Composite fillings consist of plastic and glass particles. They have become the most popular filling materials because they can match your existing tooth colour and they also solidly bond or glue to the tooth.
After the decay in your tooth has been removed, a cleansing gel is applied. Next, a bonding solution is applied, finally followed by the composite filling material. Composite is hardened by applying a high intensity blue light. It only takes a few seconds for the material to harden.
Once the tooth is filled and the composite has hardened, the filling is checked to ensure the proper shape and look. At this point any necessary adjustments are made and then your filling is complete.
Following the filling procedure, it is very common to experience some discomfort, normally at the site of the anesthetic or at the tooth itself. To alleviate the discomfort you can follow your dentist’s recommendation on taking an over the counter pain medication such as Advil, which contains ibuprofen. If your symptoms persist then you should visit your dentist.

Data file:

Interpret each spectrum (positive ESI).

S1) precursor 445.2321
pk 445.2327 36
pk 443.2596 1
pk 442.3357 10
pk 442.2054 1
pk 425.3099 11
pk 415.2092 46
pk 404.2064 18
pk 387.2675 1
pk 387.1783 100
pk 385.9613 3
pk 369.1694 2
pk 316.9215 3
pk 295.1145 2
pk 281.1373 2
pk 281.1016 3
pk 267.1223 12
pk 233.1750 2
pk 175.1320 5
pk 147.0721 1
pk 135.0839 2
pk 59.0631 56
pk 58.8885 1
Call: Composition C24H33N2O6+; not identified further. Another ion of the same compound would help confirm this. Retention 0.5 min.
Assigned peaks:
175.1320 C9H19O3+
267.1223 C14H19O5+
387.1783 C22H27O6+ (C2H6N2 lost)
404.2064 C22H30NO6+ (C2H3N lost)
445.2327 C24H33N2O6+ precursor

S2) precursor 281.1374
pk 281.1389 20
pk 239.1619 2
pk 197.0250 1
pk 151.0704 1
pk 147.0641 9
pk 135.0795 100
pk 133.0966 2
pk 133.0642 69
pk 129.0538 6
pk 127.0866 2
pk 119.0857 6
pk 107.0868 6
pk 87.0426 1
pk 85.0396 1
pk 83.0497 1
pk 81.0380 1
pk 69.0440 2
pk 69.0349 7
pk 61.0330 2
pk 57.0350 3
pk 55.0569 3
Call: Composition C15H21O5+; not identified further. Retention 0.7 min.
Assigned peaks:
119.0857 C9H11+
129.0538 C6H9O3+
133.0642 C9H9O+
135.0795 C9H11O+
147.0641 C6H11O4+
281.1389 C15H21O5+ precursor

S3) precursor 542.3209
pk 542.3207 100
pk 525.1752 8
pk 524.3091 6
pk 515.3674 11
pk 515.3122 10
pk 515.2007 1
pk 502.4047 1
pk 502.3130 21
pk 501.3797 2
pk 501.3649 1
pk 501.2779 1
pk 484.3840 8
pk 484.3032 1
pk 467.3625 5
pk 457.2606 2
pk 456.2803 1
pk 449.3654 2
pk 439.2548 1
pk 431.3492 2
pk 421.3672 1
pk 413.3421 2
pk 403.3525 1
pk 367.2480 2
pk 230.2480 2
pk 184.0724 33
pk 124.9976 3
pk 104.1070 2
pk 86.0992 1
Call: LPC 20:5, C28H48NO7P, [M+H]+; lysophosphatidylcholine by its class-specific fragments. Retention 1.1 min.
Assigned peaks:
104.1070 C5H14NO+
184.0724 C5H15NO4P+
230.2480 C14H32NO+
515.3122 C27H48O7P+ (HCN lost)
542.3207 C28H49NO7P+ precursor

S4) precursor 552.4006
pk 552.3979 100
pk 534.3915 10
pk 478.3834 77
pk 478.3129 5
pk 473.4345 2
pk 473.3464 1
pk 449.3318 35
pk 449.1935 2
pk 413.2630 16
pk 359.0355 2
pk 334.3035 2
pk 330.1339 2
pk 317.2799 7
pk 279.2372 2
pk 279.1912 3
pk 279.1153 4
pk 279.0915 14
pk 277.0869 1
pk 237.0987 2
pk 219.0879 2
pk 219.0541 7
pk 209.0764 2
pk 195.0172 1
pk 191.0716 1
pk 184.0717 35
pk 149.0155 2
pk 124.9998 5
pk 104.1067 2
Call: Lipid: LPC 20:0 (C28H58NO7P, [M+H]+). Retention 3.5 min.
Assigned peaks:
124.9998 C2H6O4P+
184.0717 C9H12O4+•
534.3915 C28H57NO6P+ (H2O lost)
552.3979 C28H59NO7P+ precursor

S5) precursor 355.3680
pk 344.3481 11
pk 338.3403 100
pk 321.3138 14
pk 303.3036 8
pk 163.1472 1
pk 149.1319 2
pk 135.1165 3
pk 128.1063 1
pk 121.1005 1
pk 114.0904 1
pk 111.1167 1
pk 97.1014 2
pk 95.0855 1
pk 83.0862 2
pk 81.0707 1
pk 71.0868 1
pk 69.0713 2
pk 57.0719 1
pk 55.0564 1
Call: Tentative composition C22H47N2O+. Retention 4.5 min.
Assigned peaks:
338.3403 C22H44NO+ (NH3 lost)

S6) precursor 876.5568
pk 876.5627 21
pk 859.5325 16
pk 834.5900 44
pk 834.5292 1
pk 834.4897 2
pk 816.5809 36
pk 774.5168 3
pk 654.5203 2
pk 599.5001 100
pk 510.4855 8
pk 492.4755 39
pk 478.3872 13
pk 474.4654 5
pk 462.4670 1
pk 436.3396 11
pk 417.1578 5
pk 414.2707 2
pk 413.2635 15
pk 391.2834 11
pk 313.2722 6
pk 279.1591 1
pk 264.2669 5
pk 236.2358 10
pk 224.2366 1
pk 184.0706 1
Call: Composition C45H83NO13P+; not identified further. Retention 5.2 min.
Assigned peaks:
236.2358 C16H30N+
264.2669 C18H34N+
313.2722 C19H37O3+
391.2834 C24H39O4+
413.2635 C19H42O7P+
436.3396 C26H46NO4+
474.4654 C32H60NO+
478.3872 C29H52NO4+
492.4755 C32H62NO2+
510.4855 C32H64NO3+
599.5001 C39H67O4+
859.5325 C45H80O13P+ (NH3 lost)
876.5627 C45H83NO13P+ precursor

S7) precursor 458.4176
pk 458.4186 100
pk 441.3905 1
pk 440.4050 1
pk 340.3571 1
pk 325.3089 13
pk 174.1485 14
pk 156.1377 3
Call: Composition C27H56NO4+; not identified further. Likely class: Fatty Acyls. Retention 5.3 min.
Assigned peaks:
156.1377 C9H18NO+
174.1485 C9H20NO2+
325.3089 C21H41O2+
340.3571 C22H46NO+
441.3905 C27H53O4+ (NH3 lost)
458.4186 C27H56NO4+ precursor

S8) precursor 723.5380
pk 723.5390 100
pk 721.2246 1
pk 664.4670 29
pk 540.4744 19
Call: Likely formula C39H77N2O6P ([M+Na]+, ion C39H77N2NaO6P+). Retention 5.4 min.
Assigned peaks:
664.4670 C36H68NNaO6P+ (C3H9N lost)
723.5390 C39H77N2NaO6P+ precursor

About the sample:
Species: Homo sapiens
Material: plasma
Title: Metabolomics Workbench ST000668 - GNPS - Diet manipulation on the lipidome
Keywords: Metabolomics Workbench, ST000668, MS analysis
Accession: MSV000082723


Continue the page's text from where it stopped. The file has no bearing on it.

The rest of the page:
In some cases, the decay could be quite deep and close to the nerve of the tooth. In these instances the nerve could already be infected with bacteria. Even though a filling has been placed, there is still a good chance that the tooth may need to go under root canal therapy to relieve the discomfort.
Also, composite fillings may change colour over time and can sometimes chip away from the tooth.